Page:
Also, foreign textile companies are geared to big orders, but Solid Stone can help small and medium-size customers quickly, Stone said.

Stone thinks the timing is right for a resurgence in "made in America" textiles. There is more interest in domestic products now, he said, adding that people have to weigh the higher cost of a domestic product against the loss of jobs and domestic manufacturing from an imported one.

"If I can put 20 women to work doing what they were used to doing, at competitive pay and benefits, my job is to convince stores to put it (the textiles they produce) on the shelves," even if the items cost a dollar or two more than imported textiles, Stone said.

Eighty percent of the company's sewing operations so far have been for its fabric customers, Stone said, adding that he does not want to compete with those customers. Some send Solid Stone the fabric to cut and sew; others use Solid Stone's fabrics.

On a recent day, the sewing operators were producing men's jumpsuits, dancewear and sample garments for a company that has a license for Virginia Tech apparel, Stone said. "We make the garment; they do the printing," he added.

That same afternoon, he was contacted by a swimwear company and an activewear company that were interested in having Solid Stone do work for them, and he expected to meet with other customers at a trade show in Las Vegas last week.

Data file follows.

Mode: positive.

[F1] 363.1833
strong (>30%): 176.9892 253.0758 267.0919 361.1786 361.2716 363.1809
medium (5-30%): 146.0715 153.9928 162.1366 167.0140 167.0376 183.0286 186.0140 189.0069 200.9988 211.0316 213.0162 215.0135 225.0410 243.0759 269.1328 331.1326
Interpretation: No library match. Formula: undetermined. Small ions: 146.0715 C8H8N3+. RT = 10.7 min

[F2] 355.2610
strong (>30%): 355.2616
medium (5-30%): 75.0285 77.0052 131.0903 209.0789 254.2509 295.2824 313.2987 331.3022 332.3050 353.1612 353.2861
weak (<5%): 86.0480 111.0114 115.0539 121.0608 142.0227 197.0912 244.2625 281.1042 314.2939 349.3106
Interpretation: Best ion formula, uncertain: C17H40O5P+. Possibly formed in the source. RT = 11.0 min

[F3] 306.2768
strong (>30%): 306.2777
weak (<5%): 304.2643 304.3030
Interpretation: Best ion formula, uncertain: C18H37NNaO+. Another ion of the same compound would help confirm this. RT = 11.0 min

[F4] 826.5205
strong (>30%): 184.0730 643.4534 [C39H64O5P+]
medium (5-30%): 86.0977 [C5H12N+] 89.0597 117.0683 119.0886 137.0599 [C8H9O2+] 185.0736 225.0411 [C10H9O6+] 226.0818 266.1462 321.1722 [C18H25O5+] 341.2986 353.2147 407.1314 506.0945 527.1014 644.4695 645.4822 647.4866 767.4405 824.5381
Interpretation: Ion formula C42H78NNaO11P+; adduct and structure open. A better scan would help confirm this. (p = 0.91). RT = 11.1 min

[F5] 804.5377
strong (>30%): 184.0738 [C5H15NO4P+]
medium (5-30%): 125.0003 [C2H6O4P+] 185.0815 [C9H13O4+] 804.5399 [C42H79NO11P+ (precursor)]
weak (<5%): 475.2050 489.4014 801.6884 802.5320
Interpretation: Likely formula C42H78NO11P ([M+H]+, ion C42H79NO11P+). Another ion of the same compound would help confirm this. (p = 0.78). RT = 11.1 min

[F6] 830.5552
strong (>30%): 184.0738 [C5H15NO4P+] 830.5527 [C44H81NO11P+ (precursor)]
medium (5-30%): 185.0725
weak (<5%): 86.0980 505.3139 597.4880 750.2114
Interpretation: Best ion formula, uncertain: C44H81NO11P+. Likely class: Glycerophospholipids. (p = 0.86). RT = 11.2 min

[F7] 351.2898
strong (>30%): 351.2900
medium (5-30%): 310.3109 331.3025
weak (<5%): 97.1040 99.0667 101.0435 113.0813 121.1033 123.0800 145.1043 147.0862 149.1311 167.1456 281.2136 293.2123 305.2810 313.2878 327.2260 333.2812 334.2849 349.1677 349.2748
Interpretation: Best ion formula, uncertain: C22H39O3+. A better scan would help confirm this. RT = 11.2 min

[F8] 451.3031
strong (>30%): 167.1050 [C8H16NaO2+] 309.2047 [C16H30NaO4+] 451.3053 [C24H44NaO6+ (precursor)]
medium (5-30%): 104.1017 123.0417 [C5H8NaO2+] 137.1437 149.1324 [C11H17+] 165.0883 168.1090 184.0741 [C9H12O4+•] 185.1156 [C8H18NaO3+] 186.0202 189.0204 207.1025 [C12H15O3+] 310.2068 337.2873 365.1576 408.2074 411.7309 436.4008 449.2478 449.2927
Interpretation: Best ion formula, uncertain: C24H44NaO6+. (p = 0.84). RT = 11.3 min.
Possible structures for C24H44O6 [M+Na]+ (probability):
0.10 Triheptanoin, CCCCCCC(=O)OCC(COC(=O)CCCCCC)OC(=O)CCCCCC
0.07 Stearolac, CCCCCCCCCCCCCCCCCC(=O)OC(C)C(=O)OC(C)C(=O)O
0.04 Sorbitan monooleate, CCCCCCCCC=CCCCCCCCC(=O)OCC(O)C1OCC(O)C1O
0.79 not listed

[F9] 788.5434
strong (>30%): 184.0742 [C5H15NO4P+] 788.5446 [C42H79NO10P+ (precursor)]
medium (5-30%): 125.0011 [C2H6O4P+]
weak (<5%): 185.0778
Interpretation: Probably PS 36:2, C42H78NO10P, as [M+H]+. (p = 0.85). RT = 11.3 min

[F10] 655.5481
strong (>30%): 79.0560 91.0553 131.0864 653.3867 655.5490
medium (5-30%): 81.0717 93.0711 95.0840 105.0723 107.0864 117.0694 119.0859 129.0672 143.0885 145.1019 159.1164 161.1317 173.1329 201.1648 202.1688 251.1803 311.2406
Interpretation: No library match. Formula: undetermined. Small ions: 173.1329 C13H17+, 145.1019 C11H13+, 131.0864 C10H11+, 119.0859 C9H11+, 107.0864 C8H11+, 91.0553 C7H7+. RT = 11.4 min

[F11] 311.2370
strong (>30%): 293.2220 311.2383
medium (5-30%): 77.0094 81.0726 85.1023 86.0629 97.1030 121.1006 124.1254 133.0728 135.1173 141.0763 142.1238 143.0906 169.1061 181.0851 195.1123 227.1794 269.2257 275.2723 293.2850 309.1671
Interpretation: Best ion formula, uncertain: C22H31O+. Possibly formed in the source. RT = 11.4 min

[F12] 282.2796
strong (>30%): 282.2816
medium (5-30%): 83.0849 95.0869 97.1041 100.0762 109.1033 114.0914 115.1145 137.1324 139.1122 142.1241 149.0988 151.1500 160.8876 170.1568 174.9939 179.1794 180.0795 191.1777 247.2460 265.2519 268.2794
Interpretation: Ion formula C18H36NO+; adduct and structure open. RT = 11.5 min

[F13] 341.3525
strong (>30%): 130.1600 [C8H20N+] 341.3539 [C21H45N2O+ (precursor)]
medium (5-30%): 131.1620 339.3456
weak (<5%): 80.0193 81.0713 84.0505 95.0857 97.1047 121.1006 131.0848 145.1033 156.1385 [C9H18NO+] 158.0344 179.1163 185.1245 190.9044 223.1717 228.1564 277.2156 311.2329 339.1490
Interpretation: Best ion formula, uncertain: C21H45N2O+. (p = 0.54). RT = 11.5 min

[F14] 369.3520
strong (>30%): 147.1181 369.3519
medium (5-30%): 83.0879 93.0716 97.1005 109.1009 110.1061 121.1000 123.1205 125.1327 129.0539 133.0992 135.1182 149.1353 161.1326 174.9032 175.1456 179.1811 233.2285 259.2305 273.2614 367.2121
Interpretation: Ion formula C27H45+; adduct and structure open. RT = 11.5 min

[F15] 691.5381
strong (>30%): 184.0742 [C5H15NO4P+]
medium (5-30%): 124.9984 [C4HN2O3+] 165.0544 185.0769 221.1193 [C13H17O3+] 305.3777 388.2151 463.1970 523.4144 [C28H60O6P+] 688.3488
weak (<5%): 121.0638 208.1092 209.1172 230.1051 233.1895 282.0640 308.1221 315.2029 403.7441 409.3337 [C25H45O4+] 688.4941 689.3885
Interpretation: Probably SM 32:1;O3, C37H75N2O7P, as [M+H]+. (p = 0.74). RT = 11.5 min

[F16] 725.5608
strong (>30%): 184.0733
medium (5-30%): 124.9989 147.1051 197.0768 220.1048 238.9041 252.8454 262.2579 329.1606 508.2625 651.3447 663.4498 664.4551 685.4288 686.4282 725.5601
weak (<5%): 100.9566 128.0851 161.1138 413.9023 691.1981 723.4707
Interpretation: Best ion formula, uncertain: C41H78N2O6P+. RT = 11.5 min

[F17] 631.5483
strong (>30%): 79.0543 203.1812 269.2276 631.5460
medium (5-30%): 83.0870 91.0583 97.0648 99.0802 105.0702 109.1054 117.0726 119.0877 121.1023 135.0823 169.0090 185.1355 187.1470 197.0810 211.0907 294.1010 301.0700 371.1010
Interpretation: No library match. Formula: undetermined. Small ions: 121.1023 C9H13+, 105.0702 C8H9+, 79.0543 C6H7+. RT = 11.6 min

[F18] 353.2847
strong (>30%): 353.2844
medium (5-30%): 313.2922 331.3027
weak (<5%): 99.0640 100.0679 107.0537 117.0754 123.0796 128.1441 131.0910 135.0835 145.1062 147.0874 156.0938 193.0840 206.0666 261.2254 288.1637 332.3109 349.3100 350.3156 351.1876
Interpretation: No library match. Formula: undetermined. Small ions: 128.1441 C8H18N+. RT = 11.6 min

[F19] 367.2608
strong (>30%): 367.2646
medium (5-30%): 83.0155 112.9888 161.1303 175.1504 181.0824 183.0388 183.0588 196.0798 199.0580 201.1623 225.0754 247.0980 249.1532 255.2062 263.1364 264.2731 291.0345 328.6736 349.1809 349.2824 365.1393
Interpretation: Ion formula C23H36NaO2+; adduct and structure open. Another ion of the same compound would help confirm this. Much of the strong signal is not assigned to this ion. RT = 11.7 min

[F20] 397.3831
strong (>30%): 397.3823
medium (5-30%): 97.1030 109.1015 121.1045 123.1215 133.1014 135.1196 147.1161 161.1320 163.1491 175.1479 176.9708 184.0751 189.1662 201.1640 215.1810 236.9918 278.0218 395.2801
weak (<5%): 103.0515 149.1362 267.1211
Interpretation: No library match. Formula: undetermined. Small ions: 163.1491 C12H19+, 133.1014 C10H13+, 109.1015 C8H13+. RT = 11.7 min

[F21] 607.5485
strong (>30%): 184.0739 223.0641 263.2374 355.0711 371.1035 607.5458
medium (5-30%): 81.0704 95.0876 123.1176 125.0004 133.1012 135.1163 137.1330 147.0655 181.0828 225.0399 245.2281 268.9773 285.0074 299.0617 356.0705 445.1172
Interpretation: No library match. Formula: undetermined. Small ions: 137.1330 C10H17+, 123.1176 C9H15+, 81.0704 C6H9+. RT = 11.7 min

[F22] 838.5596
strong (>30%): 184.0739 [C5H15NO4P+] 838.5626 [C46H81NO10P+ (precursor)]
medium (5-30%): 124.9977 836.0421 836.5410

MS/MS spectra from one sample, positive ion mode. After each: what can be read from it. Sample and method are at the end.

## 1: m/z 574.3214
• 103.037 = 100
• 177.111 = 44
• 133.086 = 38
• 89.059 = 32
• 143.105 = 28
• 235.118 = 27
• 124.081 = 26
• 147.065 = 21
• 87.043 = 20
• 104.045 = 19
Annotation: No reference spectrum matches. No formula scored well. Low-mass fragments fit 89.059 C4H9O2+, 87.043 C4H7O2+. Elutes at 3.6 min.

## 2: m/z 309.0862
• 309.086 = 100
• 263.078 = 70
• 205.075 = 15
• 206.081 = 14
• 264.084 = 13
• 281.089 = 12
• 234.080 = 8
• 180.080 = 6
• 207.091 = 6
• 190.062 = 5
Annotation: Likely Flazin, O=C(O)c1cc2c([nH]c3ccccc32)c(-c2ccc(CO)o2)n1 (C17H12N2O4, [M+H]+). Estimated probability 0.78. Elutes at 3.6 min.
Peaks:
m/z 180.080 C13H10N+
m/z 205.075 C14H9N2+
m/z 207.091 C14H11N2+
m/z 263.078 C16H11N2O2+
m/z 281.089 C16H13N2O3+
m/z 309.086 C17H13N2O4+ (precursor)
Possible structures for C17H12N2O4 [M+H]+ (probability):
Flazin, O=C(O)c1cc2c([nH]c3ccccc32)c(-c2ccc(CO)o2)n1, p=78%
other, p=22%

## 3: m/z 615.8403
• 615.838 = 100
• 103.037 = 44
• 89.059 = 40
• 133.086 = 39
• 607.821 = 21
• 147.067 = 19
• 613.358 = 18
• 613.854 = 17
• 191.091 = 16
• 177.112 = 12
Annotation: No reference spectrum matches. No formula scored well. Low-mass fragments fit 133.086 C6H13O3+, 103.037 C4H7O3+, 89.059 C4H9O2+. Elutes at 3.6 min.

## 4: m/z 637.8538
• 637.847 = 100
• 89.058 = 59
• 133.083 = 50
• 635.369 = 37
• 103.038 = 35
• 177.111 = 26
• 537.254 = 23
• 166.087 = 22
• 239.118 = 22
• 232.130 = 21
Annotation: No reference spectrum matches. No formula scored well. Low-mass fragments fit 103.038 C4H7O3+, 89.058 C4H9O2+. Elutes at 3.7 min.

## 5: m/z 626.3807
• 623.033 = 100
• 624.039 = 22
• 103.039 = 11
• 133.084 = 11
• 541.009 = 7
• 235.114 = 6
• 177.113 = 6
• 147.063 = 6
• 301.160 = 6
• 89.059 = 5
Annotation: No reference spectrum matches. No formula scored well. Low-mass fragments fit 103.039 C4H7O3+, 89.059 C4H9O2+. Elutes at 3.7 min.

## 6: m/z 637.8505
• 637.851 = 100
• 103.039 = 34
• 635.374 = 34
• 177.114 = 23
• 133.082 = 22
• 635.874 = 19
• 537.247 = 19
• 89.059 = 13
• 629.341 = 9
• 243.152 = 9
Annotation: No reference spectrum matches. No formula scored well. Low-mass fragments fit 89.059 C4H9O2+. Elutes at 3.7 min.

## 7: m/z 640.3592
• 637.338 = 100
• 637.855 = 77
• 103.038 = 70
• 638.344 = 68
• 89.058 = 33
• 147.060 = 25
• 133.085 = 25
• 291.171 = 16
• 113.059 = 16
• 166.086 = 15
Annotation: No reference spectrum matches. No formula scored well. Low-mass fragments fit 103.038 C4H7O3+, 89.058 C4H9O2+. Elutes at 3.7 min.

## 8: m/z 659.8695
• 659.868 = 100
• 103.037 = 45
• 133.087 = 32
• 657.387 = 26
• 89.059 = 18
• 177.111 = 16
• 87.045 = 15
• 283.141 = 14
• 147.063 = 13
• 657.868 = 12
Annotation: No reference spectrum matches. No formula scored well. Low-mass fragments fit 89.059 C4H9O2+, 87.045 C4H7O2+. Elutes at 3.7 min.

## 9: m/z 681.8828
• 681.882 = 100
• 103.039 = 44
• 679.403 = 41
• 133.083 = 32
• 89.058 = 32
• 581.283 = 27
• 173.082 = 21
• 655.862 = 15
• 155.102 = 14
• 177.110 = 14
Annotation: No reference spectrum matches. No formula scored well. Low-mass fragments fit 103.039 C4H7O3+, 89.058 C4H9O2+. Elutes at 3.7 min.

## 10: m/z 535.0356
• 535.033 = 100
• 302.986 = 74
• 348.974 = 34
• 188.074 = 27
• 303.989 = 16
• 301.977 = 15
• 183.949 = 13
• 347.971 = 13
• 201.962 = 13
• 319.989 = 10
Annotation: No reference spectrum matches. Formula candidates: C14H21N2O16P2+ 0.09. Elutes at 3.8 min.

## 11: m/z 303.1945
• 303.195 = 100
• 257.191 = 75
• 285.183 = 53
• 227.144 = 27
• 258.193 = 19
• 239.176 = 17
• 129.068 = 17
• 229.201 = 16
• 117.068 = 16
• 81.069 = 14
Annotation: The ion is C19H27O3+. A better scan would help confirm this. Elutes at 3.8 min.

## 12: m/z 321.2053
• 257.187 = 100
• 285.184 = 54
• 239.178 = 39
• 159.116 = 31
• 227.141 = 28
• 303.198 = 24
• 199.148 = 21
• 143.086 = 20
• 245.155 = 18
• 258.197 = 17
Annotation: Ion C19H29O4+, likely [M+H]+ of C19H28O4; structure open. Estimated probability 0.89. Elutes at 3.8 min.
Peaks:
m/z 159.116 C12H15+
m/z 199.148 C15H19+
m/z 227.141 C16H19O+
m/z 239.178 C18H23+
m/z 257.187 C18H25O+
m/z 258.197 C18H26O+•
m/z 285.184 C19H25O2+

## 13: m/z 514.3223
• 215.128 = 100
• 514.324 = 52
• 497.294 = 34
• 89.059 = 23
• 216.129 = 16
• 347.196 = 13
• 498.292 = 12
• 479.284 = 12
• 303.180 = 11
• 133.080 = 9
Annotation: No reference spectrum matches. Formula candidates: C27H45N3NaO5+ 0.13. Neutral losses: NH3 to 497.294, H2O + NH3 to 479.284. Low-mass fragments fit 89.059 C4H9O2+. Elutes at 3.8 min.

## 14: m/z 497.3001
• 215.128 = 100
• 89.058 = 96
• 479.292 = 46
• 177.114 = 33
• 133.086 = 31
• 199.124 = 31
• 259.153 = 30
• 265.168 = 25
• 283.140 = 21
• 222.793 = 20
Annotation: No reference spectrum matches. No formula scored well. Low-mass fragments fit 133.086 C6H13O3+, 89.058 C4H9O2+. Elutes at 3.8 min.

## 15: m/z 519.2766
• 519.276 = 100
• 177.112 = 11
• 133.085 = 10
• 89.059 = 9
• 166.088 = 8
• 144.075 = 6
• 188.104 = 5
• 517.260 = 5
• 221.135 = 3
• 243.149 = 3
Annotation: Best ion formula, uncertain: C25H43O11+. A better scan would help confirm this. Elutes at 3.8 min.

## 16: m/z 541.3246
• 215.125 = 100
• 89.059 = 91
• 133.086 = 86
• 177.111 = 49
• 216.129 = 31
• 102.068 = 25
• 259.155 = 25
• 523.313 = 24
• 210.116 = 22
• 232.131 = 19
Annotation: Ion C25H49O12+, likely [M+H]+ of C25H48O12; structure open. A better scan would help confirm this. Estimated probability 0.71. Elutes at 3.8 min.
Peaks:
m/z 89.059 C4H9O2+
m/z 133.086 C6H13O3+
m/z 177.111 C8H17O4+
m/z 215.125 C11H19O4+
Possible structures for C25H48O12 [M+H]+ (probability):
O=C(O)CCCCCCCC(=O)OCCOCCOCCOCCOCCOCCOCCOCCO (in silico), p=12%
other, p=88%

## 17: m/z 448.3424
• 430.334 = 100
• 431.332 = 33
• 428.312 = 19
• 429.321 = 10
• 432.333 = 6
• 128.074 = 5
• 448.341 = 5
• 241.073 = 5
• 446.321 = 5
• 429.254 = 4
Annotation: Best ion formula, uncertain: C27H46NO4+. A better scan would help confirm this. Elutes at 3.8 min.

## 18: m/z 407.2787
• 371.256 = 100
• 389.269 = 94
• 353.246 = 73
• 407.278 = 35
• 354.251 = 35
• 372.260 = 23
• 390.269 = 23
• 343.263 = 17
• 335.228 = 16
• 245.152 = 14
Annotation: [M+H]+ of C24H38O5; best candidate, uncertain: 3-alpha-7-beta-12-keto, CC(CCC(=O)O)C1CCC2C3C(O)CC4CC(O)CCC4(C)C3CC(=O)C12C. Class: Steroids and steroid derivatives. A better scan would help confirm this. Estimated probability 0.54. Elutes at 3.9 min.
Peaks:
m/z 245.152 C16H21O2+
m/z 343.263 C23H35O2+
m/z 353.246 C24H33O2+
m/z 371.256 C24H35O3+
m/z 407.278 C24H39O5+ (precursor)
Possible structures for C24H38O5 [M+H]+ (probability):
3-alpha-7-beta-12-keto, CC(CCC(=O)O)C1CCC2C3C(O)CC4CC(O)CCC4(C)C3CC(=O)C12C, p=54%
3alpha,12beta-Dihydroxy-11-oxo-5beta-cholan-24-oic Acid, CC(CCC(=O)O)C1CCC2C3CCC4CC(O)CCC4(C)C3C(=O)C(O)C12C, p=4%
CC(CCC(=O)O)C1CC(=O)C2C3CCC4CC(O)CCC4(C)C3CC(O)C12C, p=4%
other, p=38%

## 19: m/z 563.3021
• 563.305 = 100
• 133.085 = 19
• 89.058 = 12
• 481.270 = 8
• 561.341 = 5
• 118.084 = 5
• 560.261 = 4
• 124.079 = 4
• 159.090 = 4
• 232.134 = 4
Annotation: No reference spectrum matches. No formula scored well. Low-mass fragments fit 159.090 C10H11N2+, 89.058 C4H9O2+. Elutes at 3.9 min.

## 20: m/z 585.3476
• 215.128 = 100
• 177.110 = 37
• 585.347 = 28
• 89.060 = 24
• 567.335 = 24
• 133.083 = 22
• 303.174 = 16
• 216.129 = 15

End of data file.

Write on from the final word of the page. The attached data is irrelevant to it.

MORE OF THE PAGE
"We've only stuck our toe in the water" in terms of finding cut and sew customers, Stone added.

"If we can keep the ball rolling, I'd love to have a couple of hundred sewing machine operators" in other buildings in the area, he said.

Solid Stone has about 20 sewing machines in one room of the former Troxler Furniture building, 65 sewing machines in all, and another truckload of machines was on the way. It has a computerized pattern operation, among other equipment. Stone said he has been able to buy a lot of equipment in great condition at low costs that became available as the domestic industry moved offshore over the past decade.

Everything about the operation speaks of revitalization. Stone wanted to locate the company in a building with character in uptown Martinsville, and the Troxler building fit the bill. The building was renovated but retained its hardwood floors and high ceilings. The counter that once served customers now frames an employee break area.